a person who is anorexia; can and will convince themselves they are fat, even when they weigh 88 pounds. E has convinced himself he can still "condition" his body despite the fact he is no where in the shape he was in when he COULD condition his body. He has convinced himself he is fine. just like a person who suffers from anorexia, he is lying to himself. And that is a great lesson for us: we should nevrer lie to ourselves. If we really cannot do something, we should not pretend we can. We need to either LEARN to do it or get some help. OR figure a different way.

Einar doesn’t know any other way.

But I’m pretty sure he does know he’s not fat…in fact, he’d be doing pretty well to get back up to 88 pounds, I do believe, and he knows it. But seems compelled to go on pushing himself, seeing just how close he can bring himself to the limits, and still endure.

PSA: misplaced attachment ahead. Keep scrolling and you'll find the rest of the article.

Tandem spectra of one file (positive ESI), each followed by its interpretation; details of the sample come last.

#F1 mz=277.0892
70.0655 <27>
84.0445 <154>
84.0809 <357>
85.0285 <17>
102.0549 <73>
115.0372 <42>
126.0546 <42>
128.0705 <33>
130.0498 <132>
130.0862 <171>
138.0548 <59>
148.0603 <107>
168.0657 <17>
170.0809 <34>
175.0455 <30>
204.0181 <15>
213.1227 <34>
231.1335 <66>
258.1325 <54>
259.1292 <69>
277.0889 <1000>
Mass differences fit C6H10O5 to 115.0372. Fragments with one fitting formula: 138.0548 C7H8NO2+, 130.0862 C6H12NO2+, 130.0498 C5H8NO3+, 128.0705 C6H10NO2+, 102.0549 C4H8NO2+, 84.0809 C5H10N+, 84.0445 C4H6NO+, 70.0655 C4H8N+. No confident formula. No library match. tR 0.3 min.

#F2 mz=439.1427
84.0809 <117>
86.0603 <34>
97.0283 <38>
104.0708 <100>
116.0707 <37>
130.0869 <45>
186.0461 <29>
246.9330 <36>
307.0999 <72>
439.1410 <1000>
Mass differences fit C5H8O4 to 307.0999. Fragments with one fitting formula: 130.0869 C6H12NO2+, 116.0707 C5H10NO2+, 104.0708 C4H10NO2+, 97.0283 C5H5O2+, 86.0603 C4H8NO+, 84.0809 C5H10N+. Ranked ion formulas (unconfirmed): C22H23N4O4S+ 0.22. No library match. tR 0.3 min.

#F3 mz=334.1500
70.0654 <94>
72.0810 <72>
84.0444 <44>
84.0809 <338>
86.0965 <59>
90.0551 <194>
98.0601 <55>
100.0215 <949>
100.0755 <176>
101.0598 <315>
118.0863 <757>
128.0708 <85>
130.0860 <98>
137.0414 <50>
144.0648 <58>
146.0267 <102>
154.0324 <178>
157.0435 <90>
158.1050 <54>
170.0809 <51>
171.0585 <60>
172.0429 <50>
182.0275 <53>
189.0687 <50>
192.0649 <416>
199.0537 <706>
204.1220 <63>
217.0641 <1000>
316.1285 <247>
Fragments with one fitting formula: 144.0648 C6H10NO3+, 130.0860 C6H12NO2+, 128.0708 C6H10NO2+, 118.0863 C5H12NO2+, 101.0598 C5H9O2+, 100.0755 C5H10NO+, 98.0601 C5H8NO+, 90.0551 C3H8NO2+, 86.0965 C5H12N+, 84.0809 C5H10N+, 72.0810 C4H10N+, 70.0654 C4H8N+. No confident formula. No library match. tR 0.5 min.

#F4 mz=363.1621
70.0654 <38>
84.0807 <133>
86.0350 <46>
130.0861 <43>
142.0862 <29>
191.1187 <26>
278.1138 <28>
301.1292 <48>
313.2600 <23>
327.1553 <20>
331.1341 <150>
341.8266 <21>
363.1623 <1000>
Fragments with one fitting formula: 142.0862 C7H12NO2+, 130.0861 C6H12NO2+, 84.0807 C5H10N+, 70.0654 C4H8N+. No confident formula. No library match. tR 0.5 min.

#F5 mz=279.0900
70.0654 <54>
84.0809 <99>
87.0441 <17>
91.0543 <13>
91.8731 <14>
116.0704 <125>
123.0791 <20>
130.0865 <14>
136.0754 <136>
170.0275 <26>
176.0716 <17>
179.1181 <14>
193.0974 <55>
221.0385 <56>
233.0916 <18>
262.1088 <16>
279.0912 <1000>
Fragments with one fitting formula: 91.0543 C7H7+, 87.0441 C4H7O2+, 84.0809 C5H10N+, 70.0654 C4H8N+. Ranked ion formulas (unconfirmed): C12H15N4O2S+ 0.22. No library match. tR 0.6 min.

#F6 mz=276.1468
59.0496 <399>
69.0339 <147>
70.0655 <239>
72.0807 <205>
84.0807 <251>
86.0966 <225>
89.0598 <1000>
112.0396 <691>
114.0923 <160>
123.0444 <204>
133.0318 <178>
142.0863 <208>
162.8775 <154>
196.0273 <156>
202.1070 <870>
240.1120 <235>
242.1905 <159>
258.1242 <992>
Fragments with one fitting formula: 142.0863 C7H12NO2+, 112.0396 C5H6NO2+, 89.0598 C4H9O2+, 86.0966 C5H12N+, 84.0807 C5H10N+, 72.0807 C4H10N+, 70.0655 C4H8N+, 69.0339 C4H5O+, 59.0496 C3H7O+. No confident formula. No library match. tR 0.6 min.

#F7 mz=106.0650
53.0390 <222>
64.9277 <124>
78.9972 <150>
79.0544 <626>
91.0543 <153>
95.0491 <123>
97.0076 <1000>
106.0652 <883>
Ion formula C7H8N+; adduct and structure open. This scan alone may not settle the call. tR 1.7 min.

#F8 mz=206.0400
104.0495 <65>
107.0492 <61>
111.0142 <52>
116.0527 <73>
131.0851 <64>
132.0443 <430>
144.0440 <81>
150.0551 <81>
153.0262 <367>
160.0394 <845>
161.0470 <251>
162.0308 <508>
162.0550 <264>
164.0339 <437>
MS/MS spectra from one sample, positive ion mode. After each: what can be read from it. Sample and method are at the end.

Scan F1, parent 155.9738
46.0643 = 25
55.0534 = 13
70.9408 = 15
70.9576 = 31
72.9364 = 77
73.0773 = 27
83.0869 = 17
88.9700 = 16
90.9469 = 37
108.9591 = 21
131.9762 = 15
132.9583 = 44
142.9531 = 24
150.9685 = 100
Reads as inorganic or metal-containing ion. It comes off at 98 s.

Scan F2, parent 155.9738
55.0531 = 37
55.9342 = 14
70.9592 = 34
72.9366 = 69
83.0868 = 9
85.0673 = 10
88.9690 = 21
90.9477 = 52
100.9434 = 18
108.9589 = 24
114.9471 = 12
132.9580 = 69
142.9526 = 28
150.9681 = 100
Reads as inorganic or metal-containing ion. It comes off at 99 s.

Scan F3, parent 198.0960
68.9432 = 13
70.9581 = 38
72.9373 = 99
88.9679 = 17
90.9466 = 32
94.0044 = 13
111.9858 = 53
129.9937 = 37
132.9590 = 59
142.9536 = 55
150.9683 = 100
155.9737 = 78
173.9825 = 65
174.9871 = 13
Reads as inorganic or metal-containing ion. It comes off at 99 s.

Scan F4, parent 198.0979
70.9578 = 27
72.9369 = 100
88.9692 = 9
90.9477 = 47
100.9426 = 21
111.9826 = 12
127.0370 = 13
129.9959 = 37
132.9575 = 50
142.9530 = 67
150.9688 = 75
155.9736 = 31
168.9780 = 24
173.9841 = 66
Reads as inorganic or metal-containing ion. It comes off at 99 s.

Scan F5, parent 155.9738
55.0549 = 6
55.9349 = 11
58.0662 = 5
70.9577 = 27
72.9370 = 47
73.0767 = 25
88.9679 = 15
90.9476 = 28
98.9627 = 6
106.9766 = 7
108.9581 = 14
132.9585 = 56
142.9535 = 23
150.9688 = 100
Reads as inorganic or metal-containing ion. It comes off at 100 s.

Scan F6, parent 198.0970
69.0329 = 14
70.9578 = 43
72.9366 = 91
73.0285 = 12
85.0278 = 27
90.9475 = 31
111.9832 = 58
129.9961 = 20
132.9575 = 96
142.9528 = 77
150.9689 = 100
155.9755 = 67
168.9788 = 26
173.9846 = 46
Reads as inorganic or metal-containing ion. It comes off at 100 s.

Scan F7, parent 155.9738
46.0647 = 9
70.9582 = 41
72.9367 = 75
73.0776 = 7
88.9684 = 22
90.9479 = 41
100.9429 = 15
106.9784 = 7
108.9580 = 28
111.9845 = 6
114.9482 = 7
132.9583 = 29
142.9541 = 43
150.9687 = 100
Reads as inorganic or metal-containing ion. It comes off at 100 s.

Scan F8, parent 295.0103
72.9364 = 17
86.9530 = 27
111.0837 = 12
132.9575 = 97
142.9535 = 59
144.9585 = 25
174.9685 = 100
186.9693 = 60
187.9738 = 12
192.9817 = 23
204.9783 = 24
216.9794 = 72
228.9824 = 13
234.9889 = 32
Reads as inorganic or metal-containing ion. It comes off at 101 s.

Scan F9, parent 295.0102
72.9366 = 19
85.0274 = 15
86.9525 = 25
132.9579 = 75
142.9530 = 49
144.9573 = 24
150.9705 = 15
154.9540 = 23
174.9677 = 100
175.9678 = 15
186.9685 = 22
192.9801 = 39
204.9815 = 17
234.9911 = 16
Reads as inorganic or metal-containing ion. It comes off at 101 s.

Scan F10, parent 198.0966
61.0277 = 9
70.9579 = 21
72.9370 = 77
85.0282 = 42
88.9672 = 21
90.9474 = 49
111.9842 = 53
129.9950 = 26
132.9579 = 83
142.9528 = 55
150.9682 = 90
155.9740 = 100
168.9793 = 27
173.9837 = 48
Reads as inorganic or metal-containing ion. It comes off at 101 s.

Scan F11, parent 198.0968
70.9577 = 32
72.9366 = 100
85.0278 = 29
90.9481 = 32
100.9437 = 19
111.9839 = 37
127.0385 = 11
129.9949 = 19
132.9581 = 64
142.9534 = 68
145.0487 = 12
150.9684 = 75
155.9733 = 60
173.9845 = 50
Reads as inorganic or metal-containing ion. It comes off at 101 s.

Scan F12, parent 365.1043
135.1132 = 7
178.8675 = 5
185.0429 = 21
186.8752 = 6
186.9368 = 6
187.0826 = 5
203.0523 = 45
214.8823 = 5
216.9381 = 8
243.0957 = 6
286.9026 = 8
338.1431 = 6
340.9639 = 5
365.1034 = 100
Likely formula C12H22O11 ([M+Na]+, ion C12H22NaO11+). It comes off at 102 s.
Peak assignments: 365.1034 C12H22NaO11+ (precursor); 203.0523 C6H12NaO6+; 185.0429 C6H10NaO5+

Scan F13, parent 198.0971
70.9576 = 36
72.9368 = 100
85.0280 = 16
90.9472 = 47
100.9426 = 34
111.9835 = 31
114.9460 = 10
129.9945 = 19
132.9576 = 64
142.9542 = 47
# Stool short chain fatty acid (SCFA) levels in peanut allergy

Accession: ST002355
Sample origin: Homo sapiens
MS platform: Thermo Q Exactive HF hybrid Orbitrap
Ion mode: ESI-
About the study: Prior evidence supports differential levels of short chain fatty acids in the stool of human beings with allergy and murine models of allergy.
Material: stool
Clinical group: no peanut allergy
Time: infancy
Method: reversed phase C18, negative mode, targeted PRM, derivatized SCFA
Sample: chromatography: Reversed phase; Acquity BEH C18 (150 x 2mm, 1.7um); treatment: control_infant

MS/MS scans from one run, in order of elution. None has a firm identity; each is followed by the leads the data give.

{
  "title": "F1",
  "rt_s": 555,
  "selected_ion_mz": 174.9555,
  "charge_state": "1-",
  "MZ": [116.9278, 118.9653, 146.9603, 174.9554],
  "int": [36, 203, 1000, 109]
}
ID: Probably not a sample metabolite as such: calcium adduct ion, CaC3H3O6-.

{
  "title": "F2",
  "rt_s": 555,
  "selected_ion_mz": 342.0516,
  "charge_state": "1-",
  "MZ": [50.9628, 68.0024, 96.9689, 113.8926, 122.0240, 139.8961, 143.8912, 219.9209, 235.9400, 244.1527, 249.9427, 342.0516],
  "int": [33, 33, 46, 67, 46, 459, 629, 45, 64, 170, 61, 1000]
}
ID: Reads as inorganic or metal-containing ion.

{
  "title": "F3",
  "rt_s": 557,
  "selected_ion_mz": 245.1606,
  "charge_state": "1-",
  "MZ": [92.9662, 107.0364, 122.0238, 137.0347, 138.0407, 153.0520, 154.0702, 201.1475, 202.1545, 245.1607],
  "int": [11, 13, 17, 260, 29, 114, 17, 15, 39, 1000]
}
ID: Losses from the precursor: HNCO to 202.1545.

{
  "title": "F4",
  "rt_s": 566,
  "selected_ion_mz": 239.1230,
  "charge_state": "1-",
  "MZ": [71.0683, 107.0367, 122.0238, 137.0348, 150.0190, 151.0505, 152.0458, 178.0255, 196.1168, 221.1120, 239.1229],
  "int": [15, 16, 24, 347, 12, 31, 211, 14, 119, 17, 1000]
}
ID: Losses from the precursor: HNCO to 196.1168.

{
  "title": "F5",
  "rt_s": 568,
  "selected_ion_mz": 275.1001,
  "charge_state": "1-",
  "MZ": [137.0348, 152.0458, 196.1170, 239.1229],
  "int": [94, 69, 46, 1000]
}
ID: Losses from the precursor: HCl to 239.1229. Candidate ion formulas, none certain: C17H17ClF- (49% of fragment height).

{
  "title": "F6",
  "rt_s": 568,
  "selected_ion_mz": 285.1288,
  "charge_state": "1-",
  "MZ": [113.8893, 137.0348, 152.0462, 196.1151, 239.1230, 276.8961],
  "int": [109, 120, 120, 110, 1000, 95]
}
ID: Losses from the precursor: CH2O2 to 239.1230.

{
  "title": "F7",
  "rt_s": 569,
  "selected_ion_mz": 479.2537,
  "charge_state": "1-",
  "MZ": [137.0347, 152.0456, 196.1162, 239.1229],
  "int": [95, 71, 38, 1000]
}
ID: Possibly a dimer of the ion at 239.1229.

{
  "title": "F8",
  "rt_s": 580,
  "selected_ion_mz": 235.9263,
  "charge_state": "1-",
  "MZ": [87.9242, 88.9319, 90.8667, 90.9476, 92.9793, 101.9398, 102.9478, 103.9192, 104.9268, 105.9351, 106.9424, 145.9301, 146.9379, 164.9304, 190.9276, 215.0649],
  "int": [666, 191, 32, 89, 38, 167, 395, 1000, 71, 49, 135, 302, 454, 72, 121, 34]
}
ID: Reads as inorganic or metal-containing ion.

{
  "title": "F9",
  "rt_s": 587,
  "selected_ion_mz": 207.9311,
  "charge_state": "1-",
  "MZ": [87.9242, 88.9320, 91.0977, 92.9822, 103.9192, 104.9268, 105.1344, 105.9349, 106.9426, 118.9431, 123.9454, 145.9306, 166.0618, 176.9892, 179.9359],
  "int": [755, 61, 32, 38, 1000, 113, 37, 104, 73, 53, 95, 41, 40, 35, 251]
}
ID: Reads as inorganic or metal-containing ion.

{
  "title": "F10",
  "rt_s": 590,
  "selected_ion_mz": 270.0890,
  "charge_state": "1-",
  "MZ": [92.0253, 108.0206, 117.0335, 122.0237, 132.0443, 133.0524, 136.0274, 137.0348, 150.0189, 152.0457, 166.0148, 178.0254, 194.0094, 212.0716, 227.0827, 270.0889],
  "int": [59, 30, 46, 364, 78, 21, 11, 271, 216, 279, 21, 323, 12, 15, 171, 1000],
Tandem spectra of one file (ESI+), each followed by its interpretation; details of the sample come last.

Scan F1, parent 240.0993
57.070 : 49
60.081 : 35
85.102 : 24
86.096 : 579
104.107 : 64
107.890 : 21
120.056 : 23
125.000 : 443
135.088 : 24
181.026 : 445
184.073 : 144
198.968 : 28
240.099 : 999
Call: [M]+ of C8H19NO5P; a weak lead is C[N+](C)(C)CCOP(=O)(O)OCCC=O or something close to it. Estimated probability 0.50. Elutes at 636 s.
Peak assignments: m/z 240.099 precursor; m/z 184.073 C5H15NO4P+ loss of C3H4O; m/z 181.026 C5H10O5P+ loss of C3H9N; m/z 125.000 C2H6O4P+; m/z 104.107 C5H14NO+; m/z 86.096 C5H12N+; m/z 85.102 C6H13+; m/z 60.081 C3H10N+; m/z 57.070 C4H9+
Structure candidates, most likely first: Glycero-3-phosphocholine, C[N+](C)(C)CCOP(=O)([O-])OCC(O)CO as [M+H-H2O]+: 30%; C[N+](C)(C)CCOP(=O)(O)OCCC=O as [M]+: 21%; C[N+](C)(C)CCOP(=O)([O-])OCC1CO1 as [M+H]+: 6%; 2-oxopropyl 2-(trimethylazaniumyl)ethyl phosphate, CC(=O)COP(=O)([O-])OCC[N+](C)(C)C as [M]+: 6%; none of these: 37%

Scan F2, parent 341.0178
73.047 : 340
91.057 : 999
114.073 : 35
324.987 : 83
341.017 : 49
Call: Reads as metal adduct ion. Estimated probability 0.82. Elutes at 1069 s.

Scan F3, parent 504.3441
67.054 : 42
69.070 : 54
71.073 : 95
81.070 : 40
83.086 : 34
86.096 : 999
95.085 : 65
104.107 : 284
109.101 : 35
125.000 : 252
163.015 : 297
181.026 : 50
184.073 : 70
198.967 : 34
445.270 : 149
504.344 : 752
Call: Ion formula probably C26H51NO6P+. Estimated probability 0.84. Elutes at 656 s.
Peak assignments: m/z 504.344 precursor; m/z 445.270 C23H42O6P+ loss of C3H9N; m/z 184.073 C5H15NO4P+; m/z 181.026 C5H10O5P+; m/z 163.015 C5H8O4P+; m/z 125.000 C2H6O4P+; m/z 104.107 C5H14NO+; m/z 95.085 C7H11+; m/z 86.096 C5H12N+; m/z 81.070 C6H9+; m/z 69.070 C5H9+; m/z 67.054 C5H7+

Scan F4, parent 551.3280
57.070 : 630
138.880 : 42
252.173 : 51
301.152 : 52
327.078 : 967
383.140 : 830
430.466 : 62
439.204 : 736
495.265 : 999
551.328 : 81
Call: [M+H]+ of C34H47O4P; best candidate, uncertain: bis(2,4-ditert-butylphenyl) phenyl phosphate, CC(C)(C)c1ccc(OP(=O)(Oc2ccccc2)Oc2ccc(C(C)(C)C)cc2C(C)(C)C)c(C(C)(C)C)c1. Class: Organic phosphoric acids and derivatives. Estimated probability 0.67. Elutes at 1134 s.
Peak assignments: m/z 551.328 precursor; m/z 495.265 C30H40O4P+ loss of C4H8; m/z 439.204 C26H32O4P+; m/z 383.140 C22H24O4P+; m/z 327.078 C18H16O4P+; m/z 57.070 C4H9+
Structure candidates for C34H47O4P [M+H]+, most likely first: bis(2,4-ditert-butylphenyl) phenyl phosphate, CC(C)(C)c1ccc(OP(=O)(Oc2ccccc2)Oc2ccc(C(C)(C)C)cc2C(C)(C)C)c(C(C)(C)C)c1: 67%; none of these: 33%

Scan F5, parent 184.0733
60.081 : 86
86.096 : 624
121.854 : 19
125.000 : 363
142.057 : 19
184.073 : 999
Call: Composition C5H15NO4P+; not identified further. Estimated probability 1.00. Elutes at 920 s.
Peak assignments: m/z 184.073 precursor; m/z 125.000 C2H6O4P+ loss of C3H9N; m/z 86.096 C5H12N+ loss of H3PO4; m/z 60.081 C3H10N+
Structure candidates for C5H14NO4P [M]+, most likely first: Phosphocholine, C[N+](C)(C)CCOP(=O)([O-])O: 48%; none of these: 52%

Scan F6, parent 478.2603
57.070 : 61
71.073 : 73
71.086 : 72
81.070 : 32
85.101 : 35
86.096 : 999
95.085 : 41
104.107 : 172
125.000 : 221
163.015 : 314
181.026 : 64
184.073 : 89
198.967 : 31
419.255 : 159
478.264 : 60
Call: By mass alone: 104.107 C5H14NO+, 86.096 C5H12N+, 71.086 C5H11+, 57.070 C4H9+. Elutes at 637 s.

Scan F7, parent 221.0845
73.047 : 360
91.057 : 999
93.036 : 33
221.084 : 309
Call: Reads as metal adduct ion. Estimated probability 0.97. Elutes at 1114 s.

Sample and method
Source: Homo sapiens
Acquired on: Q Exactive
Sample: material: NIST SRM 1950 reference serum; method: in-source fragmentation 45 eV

As for what he can and cannot do--the day he allows himself to believe that he can’t do the things he needs to do is probably the day he’s going to die. Sometimes you just have to do the best you can with what you’ve got, and in Einar’s case I guess that means having a mind that works against him, at times. But he gets by.

20 September, 2011

20 September 2011